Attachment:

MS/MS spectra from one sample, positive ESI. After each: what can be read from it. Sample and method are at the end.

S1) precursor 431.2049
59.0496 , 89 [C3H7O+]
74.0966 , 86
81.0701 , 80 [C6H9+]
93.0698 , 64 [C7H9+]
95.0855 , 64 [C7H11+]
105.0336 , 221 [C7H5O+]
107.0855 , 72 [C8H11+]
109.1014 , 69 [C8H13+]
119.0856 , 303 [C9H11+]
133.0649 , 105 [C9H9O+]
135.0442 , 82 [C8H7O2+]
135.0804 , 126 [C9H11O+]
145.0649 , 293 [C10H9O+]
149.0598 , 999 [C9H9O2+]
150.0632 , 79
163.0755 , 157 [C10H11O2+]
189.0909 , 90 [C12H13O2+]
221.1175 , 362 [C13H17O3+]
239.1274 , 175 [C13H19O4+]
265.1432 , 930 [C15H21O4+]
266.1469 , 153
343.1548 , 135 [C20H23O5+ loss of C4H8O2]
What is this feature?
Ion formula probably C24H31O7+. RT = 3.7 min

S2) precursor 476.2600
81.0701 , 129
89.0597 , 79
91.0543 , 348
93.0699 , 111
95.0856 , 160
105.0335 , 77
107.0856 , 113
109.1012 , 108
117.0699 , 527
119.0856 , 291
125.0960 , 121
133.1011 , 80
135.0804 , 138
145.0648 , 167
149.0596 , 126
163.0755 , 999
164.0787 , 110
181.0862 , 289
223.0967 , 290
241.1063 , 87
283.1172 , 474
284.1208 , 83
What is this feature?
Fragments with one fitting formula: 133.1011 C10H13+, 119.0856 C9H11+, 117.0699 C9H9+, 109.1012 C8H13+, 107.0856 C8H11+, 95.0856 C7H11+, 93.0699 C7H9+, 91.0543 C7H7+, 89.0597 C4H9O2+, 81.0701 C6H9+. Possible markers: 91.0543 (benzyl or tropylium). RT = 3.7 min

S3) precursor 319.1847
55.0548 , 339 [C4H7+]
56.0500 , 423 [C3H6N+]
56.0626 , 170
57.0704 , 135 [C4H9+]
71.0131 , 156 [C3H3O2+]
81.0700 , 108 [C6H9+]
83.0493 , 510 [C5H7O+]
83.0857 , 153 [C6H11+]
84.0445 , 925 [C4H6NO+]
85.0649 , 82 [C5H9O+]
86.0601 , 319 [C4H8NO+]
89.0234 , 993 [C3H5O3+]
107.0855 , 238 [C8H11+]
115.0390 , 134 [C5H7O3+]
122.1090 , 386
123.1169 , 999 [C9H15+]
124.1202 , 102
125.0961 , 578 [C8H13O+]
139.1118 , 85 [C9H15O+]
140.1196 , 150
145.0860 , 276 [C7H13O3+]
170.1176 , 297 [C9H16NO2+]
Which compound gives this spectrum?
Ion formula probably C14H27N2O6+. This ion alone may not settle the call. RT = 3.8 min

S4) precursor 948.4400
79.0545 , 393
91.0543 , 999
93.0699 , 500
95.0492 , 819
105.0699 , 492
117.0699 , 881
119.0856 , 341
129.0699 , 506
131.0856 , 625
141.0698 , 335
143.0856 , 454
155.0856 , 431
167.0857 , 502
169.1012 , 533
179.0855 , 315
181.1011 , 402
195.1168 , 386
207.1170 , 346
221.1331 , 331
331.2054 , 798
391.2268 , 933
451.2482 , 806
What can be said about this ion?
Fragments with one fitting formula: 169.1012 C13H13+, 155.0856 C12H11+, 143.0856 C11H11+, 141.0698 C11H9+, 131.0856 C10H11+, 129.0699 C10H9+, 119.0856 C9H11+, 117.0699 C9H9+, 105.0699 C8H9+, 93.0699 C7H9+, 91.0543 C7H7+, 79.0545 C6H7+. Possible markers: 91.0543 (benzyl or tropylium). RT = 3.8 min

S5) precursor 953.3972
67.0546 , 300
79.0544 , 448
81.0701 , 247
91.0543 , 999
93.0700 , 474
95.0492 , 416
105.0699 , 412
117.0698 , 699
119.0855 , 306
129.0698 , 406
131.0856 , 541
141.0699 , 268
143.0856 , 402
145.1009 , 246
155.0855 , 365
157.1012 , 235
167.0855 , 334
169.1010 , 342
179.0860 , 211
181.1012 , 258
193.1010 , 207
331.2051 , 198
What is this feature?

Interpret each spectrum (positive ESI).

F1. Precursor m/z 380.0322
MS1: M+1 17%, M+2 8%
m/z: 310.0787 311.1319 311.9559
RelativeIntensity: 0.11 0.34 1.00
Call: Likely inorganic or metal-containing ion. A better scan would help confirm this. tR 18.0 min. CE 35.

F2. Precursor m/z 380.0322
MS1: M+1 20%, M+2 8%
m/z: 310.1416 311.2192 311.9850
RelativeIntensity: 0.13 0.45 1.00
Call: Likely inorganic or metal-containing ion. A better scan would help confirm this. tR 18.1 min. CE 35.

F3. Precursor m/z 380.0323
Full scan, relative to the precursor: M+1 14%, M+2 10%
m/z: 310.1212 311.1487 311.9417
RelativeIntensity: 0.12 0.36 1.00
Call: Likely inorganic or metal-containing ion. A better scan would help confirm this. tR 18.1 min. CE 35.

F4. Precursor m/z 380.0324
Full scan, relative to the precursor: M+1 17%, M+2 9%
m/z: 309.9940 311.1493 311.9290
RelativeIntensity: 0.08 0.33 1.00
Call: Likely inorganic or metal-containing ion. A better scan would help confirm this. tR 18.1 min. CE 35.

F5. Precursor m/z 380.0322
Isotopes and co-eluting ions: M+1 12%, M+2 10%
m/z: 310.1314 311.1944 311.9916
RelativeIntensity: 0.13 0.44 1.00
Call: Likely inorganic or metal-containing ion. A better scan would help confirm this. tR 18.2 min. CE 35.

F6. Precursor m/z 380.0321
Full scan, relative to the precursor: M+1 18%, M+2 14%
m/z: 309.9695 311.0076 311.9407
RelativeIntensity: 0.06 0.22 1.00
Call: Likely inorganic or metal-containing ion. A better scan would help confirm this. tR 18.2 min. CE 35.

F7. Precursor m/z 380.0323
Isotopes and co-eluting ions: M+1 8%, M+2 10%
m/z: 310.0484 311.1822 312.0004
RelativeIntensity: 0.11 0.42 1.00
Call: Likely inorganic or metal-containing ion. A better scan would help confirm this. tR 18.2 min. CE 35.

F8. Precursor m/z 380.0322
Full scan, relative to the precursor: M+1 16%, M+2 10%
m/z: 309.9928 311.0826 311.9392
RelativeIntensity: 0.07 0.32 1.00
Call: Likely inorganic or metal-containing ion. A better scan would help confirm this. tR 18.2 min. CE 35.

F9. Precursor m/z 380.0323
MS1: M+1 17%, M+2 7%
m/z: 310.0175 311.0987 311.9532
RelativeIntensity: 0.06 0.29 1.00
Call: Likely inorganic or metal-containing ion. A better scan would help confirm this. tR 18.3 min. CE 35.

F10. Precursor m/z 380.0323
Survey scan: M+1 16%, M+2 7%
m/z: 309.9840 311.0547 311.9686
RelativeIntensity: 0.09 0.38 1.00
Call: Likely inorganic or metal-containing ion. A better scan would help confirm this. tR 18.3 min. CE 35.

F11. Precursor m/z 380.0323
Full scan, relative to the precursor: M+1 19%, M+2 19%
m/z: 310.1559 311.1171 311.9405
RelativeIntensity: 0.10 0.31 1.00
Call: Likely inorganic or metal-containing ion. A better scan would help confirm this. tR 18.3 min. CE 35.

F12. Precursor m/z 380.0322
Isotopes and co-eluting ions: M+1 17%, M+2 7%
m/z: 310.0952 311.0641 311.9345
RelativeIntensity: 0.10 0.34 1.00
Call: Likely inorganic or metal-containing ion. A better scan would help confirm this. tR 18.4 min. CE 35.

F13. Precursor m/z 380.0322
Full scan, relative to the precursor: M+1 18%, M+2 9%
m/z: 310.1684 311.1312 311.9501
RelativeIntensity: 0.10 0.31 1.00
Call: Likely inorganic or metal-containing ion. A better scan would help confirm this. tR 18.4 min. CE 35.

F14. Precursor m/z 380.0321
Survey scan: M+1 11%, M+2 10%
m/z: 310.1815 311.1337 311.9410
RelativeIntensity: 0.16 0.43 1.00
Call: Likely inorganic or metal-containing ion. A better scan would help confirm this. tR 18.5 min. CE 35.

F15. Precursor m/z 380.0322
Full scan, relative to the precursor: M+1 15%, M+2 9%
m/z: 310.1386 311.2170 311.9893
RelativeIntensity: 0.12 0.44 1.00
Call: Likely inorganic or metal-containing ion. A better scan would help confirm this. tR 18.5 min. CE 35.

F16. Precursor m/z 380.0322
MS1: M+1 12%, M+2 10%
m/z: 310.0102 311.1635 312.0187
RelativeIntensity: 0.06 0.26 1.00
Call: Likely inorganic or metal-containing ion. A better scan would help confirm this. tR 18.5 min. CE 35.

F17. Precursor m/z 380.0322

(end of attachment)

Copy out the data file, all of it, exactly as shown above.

MS/MS spectra from one sample, positive ESI. After each: what can be read from it. Sample and method are at the end.

S1) precursor 431.2049
59.0496 , 89 [C3H7O+]
74.0966 , 86
81.0701 , 80 [C6H9+]
93.0698 , 64 [C7H9+]
95.0855 , 64 [C7H11+]
105.0336 , 221 [C7H5O+]
107.0855 , 72 [C8H11+]
109.1014 , 69 [C8H13+]
119.0856 , 303 [C9H11+]
133.0649 , 105 [C9H9O+]
135.0442 , 82 [C8H7O2+]
135.0804 , 126 [C9H11O+]
145.0649 , 293 [C10H9O+]
149.0598 , 999 [C9H9O2+]
150.0632 , 79
163.0755 , 157 [C10H11O2+]
189.0909 , 90 [C12H13O2+]
221.1175 , 362 [C13H17O3+]
239.1274 , 175 [C13H19O4+]
265.1432 , 930 [C15H21O4+]
266.1469 , 153
343.1548 , 135 [C20H23O5+ loss of C4H8O2]
What is this feature?
Ion formula probably C24H31O7+. RT = 3.7 min

S2) precursor 476.2600
81.0701 , 129
89.0597 , 79
91.0543 , 348
93.0699 , 111
95.0856 , 160
105.0335 , 77
107.0856 , 113
109.1012 , 108
117.0699 , 527
119.0856 , 291
125.0960 , 121
133.1011 , 80
135.0804 , 138
145.0648 , 167
149.0596 , 126
163.0755 , 999
164.0787 , 110
181.0862 , 289
223.0967 , 290
241.1063 , 87
283.1172 , 474
284.1208 , 83
What is this feature?
Fragments with one fitting formula: 133.1011 C10H13+, 119.0856 C9H11+, 117.0699 C9H9+, 109.1012 C8H13+, 107.0856 C8H11+, 95.0856 C7H11+, 93.0699 C7H9+, 91.0543 C7H7+, 89.0597 C4H9O2+, 81.0701 C6H9+. Possible markers: 91.0543 (benzyl or tropylium). RT = 3.7 min

S3) precursor 319.1847
55.0548 , 339 [C4H7+]
56.0500 , 423 [C3H6N+]
56.0626 , 170
57.0704 , 135 [C4H9+]
71.0131 , 156 [C3H3O2+]
81.0700 , 108 [C6H9+]
83.0493 , 510 [C5H7O+]
83.0857 , 153 [C6H11+]
84.0445 , 925 [C4H6NO+]
85.0649 , 82 [C5H9O+]
86.0601 , 319 [C4H8NO+]
89.0234 , 993 [C3H5O3+]
107.0855 , 238 [C8H11+]
115.0390 , 134 [C5H7O3+]
122.1090 , 386
123.1169 , 999 [C9H15+]
124.1202 , 102
125.0961 , 578 [C8H13O+]
139.1118 , 85 [C9H15O+]
140.1196 , 150
145.0860 , 276 [C7H13O3+]
170.1176 , 297 [C9H16NO2+]
Which compound gives this spectrum?
Ion formula probably C14H27N2O6+. This ion alone may not settle the call. RT = 3.8 min

S4) precursor 948.4400
79.0545 , 393
91.0543 , 999
93.0699 , 500
95.0492 , 819
105.0699 , 492
117.0699 , 881
119.0856 , 341
129.0699 , 506
131.0856 , 625
141.0698 , 335
143.0856 , 454
155.0856 , 431
167.0857 , 502
169.1012 , 533
179.0855 , 315
181.1011 , 402
195.1168 , 386
207.1170 , 346
221.1331 , 331
331.2054 , 798
391.2268 , 933
451.2482 , 806
What can be said about this ion?
Fragments with one fitting formula: 169.1012 C13H13+, 155.0856 C12H11+, 143.0856 C11H11+, 141.0698 C11H9+, 131.0856 C10H11+, 129.0699 C10H9+, 119.0856 C9H11+, 117.0699 C9H9+, 105.0699 C8H9+, 93.0699 C7H9+, 91.0543 C7H7+, 79.0545 C6H7+. Possible markers: 91.0543 (benzyl or tropylium). RT = 3.8 min

S5) precursor 953.3972
67.0546 , 300
79.0544 , 448
81.0701 , 247
91.0543 , 999
93.0700 , 474
95.0492 , 416
105.0699 , 412
117.0698 , 699
119.0855 , 306
129.0698 , 406
131.0856 , 541
141.0699 , 268
143.0856 , 402
145.1009 , 246
155.0855 , 365
157.1012 , 235
167.0855 , 334
169.1010 , 342
179.0860 , 211
181.1012 , 258
193.1010 , 207
331.2051 , 198
What is this feature?

Interpret each spectrum (positive ESI).

F1. Precursor m/z 380.0322
MS1: M+1 17%, M+2 8%
m/z: 310.0787 311.1319 311.9559
RelativeIntensity: 0.11 0.34 1.00
Call: Likely inorganic or metal-containing ion. A better scan would help confirm this. tR 18.0 min. CE 35.

F2. Precursor m/z 380.0322
MS1: M+1 20%, M+2 8%
m/z: 310.1416 311.2192 311.9850
RelativeIntensity: 0.13 0.45 1.00
Call: Likely inorganic or metal-containing ion. A better scan would help confirm this. tR 18.1 min. CE 35.

F3. Precursor m/z 380.0323
Full scan, relative to the precursor: M+1 14%, M+2 10%
m/z: 310.1212 311.1487 311.9417
RelativeIntensity: 0.12 0.36 1.00
Call: Likely inorganic or metal-containing ion. A better scan would help confirm this. tR 18.1 min. CE 35.

F4. Precursor m/z 380.0324
Full scan, relative to the precursor: M+1 17%, M+2 9%
m/z: 309.9940 311.1493 311.9290
RelativeIntensity: 0.08 0.33 1.00
Call: Likely inorganic or metal-containing ion. A better scan would help confirm this. tR 18.1 min. CE 35.

F5. Precursor m/z 380.0322
Isotopes and co-eluting ions: M+1 12%, M+2 10%
m/z: 310.1314 311.1944 311.9916
RelativeIntensity: 0.13 0.44 1.00
Call: Likely inorganic or metal-containing ion. A better scan would help confirm this. tR 18.2 min. CE 35.

F6. Precursor m/z 380.0321
Full scan, relative to the precursor: M+1 18%, M+2 14%
m/z: 309.9695 311.0076 311.9407
RelativeIntensity: 0.06 0.22 1.00
Call: Likely inorganic or metal-containing ion. A better scan would help confirm this. tR 18.2 min. CE 35.

F7. Precursor m/z 380.0323
Isotopes and co-eluting ions: M+1 8%, M+2 10%
m/z: 310.0484 311.1822 312.0004
RelativeIntensity: 0.11 0.42 1.00
Call: Likely inorganic or metal-containing ion. A better scan would help confirm this. tR 18.2 min. CE 35.

F8. Precursor m/z 380.0322
Full scan, relative to the precursor: M+1 16%, M+2 10%
m/z: 309.9928 311.0826 311.9392
RelativeIntensity: 0.07 0.32 1.00
Call: Likely inorganic or metal-containing ion. A better scan would help confirm this. tR 18.2 min. CE 35.

F9. Precursor m/z 380.0323
MS1: M+1 17%, M+2 7%
m/z: 310.0175 311.0987 311.9532
RelativeIntensity: 0.06 0.29 1.00
Call: Likely inorganic or metal-containing ion. A better scan would help confirm this. tR 18.3 min. CE 35.

F10. Precursor m/z 380.0323
Survey scan: M+1 16%, M+2 7%
m/z: 309.9840 311.0547 311.9686
RelativeIntensity: 0.09 0.38 1.00
Call: Likely inorganic or metal-containing ion. A better scan would help confirm this. tR 18.3 min. CE 35.

F11. Precursor m/z 380.0323
Full scan, relative to the precursor: M+1 19%, M+2 19%
m/z: 310.1559 311.1171 311.9405
RelativeIntensity: 0.10 0.31 1.00
Call: Likely inorganic or metal-containing ion. A better scan would help confirm this. tR 18.3 min. CE 35.

F12. Precursor m/z 380.0322
Isotopes and co-eluting ions: M+1 17%, M+2 7%
m/z: 310.0952 311.0641 311.9345
RelativeIntensity: 0.10 0.34 1.00
Call: Likely inorganic or metal-containing ion. A better scan would help confirm this. tR 18.4 min. CE 35.

F13. Precursor m/z 380.0322
Full scan, relative to the precursor: M+1 18%, M+2 9%
m/z: 310.1684 311.1312 311.9501
RelativeIntensity: 0.10 0.31 1.00
Call: Likely inorganic or metal-containing ion. A better scan would help confirm this. tR 18.4 min. CE 35.

F14. Precursor m/z 380.0321
Survey scan: M+1 11%, M+2 10%
m/z: 310.1815 311.1337 311.9410
RelativeIntensity: 0.16 0.43 1.00
Call: Likely inorganic or metal-containing ion. A better scan would help confirm this. tR 18.5 min. CE 35.

F15. Precursor m/z 380.0322
Full scan, relative to the precursor: M+1 15%, M+2 9%
m/z: 310.1386 311.2170 311.9893
RelativeIntensity: 0.12 0.44 1.00
Call: Likely inorganic or metal-containing ion. A better scan would help confirm this. tR 18.5 min. CE 35.

F16. Precursor m/z 380.0322
MS1: M+1 12%, M+2 10%
m/z: 310.0102 311.1635 312.0187
RelativeIntensity: 0.06 0.26 1.00
Call: Likely inorganic or metal-containing ion. A better scan would help confirm this. tR 18.5 min. CE 35.

F17. Precursor m/z 380.0322